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Risk Factors For Infection Following Prostate Biopsy

A prostate biopsy is used to confirm or diagnose prostate cancer. During this procedure, doctors collect tissue samples to look at for signs of cancer. Your doctor may recommend a biopsy based on your results from a prostate-specific antigen (PSA) blood test.1

The most common type of prostate biopsy is the transrectal ultrasound (TRUS)-guided biopsy. TRUS biopsies are usually safe. However, rates of infections after TRUS biopsies are rising.2

Researchers are studying ways to reduce the risk for post-biopsy infection. This includes using other biopsy techniques with a lower risk of infection. It also includes avoiding unneeded biopsies.2

What is a TRUS biopsy procedure?

TRUS-guided biopsy is the most common way to collect tissue from the prostate. During the procedure, an ultrasound probe helps guide a biopsy needle through the wall of the rectum. The needle then collects 12 tissue samples from the prostate.1,3

Though it is common, TRUS is a flawed method of finding cancer. Ultrasound does not show the location of cancer within the prostate. It only guides the biopsy needle to the prostate. This means that TRUS biopsies can miss cancer altogether or find only areas of low-grade cancer. As a result, doctors may fail to treat serious cancers.4

On the other hand, because doctors know that TRUS may miss areas of high-grade cancer, they may overtreat people with low-grade cancer. This can mean unnecessary surgery or other harmful treatments.4

TRUS biopsies are usually safe, convenient, and cost-effective. But the procedure can have side effects. Side effects of a TRUS biopsy may include:1,2

  • Pain
  • Acute urinary retention
  • Blood in urine or semen
  • Rectal bleeding
  • Erectile dysfunction
  • Infection
  • Sepsis

What are risk factors for post-biopsy infection?

Infection rates following TRUS biopsies have been increasing. The risk of infection after TRUS biopsy used to be around 1 percent. But in recent years, the risk has risen to 2 to 4 percent. This may be due to growing resistance to antibiotics. This is when certain antibiotics no longer work to fight infection in a person.2,5

The growing risk of infection also may be due to higher rates of other chronic conditions, such as diabetes. Other factors that put people at greater risk for post-biopsy infection include:2,5

  • History of urinary retention
  • History of urinary infection
  • Higher number of samples taken

How can we reduce the risk of post-biopsy infection?

Reducing unneeded biopsies is the best way to reduce the risk of infections. In not all but some cases, PSA screening may lead to biopsies on cancers that develop too slowly to cause problems. In these cases, TRUS biopsies can lead to unneeded side effects and overtreatment.6

In the opposite case, when the cancer has progressed to the point where surgical or radiation treatment is needed, a biopsy is not necessary.6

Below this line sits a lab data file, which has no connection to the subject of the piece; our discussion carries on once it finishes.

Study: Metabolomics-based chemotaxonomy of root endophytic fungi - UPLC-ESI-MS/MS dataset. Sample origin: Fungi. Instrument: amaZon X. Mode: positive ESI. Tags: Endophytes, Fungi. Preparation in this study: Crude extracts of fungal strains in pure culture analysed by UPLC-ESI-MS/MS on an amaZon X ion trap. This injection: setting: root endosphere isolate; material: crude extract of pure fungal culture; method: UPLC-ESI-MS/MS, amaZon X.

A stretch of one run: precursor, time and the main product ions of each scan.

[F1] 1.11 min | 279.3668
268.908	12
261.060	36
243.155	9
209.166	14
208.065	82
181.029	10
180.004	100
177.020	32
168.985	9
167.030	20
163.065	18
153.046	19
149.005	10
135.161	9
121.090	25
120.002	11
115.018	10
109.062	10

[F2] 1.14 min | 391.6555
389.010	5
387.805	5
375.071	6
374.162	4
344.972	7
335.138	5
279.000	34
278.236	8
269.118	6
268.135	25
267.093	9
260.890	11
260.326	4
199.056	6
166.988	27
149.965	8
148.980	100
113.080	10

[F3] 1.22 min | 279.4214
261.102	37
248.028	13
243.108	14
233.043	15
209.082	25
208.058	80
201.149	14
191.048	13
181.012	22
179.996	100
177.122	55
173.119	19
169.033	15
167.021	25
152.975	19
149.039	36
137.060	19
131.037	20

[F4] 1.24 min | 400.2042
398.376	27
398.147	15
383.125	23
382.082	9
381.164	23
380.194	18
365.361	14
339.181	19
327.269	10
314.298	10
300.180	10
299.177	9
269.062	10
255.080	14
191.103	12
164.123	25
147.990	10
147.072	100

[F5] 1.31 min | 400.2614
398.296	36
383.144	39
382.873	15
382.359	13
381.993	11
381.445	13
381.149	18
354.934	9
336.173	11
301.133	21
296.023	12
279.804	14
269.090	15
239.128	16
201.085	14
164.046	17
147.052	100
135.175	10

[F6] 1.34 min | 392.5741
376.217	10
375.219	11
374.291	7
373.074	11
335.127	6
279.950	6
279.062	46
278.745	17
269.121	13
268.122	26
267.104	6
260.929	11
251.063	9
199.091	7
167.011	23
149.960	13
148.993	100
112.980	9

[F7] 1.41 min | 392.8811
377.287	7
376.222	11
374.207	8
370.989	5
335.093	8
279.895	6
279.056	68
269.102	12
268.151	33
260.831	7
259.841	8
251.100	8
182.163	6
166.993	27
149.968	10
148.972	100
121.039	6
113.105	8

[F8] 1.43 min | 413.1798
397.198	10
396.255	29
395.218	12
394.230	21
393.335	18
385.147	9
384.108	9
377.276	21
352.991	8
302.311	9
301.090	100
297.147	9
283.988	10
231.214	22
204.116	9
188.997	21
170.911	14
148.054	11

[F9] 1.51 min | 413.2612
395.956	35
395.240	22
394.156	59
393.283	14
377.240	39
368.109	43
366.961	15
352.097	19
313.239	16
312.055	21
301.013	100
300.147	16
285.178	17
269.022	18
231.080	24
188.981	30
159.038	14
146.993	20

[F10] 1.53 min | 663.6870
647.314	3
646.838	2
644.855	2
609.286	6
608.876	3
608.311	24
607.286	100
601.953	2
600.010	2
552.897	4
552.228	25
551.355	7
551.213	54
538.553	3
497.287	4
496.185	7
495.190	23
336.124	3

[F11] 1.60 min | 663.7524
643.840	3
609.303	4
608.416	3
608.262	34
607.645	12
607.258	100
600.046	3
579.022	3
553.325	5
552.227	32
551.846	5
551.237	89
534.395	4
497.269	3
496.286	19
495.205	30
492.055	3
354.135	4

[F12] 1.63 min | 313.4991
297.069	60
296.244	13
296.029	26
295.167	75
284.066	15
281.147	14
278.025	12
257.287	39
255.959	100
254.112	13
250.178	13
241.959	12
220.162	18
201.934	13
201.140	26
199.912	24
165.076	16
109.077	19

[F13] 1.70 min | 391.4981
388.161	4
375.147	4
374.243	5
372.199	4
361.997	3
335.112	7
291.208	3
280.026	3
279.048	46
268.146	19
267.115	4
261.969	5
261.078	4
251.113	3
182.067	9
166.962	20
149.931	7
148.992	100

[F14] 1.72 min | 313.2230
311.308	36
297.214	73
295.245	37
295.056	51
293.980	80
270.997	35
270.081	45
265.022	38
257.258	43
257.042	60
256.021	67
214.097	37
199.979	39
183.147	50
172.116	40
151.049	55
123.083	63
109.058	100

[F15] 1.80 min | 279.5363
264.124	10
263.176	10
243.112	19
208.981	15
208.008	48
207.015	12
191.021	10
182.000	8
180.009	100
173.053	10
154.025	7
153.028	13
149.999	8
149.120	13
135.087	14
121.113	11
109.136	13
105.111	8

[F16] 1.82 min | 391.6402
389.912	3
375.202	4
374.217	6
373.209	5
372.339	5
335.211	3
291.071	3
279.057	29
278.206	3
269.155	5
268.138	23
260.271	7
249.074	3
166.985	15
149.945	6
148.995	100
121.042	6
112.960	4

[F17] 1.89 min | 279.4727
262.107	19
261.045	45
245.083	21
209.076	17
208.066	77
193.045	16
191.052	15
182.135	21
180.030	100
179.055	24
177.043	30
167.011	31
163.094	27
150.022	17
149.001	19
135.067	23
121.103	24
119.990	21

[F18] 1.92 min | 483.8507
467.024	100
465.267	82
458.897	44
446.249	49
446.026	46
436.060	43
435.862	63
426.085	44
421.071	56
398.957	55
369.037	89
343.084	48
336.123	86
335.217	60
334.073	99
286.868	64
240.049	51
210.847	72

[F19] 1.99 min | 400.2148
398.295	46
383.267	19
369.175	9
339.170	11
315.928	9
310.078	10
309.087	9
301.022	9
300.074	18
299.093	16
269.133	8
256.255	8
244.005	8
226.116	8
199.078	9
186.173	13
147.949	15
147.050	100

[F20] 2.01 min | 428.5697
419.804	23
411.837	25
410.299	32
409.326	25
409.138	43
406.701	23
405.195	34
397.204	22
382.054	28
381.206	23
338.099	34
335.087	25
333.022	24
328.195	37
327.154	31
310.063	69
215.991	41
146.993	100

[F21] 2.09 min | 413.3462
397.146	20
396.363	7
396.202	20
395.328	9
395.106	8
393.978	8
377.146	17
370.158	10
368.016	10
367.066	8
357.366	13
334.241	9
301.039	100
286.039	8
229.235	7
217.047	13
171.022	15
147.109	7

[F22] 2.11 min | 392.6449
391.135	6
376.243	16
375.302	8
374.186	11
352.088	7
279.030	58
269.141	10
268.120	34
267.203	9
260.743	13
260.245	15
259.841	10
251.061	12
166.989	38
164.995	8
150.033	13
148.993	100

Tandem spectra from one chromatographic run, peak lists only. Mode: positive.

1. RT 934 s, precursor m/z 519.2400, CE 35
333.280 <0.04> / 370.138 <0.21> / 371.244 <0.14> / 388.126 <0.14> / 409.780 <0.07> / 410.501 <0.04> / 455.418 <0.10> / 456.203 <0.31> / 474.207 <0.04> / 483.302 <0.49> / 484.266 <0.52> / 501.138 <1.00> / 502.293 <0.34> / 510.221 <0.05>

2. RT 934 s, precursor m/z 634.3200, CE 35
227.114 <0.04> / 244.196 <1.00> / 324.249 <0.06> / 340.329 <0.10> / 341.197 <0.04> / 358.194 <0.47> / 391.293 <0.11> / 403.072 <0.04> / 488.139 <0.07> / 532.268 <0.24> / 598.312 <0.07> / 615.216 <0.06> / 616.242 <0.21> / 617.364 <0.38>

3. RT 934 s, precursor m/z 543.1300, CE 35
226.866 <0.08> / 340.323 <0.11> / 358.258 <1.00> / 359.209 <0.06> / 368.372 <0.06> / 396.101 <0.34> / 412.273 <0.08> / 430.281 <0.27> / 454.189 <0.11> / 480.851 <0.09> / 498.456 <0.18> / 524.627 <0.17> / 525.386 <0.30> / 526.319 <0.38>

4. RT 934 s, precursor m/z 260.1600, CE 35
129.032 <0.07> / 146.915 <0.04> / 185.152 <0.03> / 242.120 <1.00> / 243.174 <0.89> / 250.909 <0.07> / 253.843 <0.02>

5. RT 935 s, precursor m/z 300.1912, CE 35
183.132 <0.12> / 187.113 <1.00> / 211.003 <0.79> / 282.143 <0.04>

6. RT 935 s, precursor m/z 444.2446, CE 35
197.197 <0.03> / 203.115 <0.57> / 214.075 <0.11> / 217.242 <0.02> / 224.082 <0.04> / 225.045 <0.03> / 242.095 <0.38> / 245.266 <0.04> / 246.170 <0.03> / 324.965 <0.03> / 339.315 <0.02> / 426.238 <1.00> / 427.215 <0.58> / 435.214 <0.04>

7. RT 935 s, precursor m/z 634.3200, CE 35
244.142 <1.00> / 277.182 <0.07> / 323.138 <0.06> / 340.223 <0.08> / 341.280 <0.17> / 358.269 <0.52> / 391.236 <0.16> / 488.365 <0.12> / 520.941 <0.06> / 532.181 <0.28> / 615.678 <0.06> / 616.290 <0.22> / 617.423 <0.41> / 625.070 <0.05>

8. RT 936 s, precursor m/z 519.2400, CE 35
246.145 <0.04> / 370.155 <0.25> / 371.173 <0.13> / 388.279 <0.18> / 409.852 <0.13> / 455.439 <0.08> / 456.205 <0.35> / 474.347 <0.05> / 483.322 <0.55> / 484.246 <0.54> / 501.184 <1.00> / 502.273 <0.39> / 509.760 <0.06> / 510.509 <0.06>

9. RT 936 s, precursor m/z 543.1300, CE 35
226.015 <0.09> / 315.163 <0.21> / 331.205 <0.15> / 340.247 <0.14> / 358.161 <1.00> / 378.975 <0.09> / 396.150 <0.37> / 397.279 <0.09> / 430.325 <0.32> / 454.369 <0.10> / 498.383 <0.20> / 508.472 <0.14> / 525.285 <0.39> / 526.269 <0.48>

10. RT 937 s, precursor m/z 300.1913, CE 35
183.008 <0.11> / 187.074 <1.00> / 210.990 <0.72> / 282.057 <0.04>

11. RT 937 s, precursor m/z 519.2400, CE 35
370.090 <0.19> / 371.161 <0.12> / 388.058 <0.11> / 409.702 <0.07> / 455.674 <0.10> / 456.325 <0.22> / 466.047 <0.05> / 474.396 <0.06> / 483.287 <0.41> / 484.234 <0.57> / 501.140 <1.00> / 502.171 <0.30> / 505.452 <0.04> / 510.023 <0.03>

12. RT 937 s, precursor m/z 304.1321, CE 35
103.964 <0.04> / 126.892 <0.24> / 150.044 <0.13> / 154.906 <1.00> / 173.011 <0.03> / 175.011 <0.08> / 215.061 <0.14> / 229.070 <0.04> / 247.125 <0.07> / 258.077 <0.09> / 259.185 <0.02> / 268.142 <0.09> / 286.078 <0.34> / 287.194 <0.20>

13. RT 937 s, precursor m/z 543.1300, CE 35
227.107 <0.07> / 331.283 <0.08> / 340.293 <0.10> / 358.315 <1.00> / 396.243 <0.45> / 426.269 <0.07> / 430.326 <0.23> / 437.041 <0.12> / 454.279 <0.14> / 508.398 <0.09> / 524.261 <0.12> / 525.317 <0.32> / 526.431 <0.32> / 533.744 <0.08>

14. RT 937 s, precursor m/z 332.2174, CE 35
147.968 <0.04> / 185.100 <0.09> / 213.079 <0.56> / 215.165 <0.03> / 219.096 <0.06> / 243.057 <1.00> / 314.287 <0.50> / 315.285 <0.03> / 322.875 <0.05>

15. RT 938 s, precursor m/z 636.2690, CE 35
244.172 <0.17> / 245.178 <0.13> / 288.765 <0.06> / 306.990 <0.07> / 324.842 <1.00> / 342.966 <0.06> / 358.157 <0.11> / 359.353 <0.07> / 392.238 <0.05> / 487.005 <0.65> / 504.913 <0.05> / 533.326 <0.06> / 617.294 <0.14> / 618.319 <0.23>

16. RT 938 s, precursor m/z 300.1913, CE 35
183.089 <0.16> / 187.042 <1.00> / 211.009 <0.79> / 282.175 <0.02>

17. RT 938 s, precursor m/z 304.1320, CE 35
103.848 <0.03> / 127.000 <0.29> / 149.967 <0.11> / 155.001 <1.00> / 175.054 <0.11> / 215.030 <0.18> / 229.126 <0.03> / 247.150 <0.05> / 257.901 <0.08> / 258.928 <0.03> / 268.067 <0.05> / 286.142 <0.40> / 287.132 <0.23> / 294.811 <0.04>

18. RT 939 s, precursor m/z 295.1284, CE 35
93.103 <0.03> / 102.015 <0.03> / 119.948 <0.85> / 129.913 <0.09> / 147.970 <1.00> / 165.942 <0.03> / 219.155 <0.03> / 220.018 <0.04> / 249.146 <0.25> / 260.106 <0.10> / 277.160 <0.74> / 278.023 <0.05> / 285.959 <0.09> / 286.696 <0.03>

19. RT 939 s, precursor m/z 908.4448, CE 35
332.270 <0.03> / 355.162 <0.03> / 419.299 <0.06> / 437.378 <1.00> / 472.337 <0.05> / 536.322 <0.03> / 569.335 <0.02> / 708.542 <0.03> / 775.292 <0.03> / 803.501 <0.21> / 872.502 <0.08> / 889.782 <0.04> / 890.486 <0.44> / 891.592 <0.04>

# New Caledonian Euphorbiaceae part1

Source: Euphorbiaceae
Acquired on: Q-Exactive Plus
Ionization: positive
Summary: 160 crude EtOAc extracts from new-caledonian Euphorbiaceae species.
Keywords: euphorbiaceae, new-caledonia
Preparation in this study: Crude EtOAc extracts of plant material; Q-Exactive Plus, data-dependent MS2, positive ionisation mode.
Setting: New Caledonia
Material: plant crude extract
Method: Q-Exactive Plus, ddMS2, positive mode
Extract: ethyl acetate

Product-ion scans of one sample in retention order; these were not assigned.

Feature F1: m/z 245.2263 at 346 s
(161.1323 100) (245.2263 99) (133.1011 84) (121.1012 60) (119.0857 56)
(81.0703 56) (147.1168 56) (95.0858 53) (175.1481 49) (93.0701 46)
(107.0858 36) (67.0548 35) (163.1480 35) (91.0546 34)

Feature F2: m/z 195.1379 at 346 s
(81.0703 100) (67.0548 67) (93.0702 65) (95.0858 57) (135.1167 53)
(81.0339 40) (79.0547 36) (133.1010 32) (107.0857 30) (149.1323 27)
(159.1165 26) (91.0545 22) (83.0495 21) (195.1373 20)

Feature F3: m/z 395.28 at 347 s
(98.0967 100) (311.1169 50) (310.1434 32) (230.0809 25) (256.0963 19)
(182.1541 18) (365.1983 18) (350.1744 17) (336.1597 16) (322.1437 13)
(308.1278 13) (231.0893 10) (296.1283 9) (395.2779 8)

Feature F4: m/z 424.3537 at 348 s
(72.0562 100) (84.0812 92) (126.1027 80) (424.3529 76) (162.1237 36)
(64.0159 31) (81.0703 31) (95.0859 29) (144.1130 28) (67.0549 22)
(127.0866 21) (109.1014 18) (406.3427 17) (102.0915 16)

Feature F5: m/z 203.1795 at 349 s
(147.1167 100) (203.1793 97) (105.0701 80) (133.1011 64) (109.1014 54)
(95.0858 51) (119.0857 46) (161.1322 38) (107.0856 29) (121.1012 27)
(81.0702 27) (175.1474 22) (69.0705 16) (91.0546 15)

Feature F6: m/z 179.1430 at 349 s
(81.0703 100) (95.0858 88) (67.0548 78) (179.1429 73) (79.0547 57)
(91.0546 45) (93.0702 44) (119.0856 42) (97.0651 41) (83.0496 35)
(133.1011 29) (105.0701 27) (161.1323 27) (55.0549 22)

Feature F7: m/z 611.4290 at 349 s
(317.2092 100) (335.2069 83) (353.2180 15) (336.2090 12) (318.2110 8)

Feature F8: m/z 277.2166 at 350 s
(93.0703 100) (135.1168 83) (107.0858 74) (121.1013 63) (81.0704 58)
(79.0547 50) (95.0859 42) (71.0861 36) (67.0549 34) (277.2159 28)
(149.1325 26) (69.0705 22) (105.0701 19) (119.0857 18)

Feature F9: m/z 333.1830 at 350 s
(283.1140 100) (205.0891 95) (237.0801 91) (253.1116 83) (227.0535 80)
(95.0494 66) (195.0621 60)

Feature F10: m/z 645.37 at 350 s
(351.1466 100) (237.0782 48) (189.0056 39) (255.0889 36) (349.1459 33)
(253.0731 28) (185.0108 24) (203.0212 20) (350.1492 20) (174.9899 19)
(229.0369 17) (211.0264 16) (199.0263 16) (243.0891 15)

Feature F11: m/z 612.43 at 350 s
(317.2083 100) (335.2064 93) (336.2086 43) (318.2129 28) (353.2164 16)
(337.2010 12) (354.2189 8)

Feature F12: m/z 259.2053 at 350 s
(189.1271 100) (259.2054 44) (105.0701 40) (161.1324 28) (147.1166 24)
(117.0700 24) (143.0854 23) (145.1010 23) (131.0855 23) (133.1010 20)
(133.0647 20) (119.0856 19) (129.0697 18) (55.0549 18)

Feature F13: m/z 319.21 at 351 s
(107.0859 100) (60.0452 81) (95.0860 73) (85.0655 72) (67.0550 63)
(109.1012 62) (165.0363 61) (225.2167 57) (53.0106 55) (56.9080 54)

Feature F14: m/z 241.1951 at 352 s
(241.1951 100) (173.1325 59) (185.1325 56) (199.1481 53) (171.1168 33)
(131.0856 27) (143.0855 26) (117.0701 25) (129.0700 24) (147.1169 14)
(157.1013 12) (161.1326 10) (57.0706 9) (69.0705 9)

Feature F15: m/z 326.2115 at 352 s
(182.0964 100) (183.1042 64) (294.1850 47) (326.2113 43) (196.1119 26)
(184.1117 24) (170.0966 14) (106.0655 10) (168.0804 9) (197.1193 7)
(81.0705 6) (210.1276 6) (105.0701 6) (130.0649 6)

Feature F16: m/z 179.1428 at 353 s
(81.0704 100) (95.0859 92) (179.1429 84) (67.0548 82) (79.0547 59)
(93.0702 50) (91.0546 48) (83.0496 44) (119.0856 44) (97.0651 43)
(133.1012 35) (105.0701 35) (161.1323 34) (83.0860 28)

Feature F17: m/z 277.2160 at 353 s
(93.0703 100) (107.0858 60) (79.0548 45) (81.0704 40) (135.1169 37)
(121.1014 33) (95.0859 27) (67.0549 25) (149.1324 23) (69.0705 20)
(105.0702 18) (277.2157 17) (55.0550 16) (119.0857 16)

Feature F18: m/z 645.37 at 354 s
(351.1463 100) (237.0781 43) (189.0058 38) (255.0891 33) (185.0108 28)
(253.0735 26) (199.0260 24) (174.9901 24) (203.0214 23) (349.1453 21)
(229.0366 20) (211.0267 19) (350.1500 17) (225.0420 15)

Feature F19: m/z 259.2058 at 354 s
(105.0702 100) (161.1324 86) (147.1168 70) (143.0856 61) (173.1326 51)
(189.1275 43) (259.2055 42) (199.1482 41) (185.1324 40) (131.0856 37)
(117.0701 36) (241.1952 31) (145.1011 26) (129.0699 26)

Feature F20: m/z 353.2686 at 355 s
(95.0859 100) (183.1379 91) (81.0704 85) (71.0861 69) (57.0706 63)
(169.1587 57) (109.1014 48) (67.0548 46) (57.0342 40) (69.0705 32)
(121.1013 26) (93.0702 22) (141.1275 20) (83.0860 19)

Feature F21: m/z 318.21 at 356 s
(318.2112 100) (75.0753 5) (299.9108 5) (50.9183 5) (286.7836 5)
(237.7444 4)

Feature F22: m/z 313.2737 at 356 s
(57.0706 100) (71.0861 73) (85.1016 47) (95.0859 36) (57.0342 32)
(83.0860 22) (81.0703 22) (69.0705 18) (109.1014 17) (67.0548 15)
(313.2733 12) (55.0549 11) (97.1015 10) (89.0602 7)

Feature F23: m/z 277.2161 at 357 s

Preventive measures can help reduce the risk of post-biopsy infection. Some doctors prescribe oral antibiotic drugs a day before the TRUS biopsy. Fluoroquinolines are the most common antibiotics used for this purpose.2

But bacteria are becoming more resistant to fluoroquinolines. So experts are exploring other approaches to prevent post-biopsy infections. This includes using targeted therapies along with fluoroquinolines. It may also include cleaning the rectum with povidone-iodine.7,8

What are other prostate biopsy options?

Other prostate biopsy approaches may have a lower risk of infection. One approach is a transperineal (TP) biopsy. Here, the biopsy needle reaches the prostate through the skin between the anus and the scrotum. This reduces exposure to fecal bacteria.1

TP biopsies have a lower risk of infection. But they are more expensive and time-consuming than TRUS biopsies. They also usually require general anesthesia, while TRUS biopsies only need local anesthesia. This means you have to be put to sleep for a TP biopsy.2

Also, other biopsy approaches may lead to more accurate diagnoses. One approach combines magnetic resonance imaging (MRI) with ultrasound. MRI can help find areas of cancer in the prostate before the biopsy happens. Ultrasound is betting for real-time imaging to guide the biopsy. Combining the MRI and ultrasound images can help doctors guide the biopsy to areas of possible cancer.4

MRI targeting helps doctors find high-grade prostate cancers. It also helps doctors avoid areas of low-grade cancers that are unlikely to progress. MRI targeting seems to reduce the risk of infections. This is because MRI-targeted biopsies only need 3 to 5 tissue samples, instead of 12.9-11

Researchers are looking for better and safer ways to perform prostate biopsies. They are also studying how to better screen for prostate cancer. This can ensure that biopsies are only performed when necessary.4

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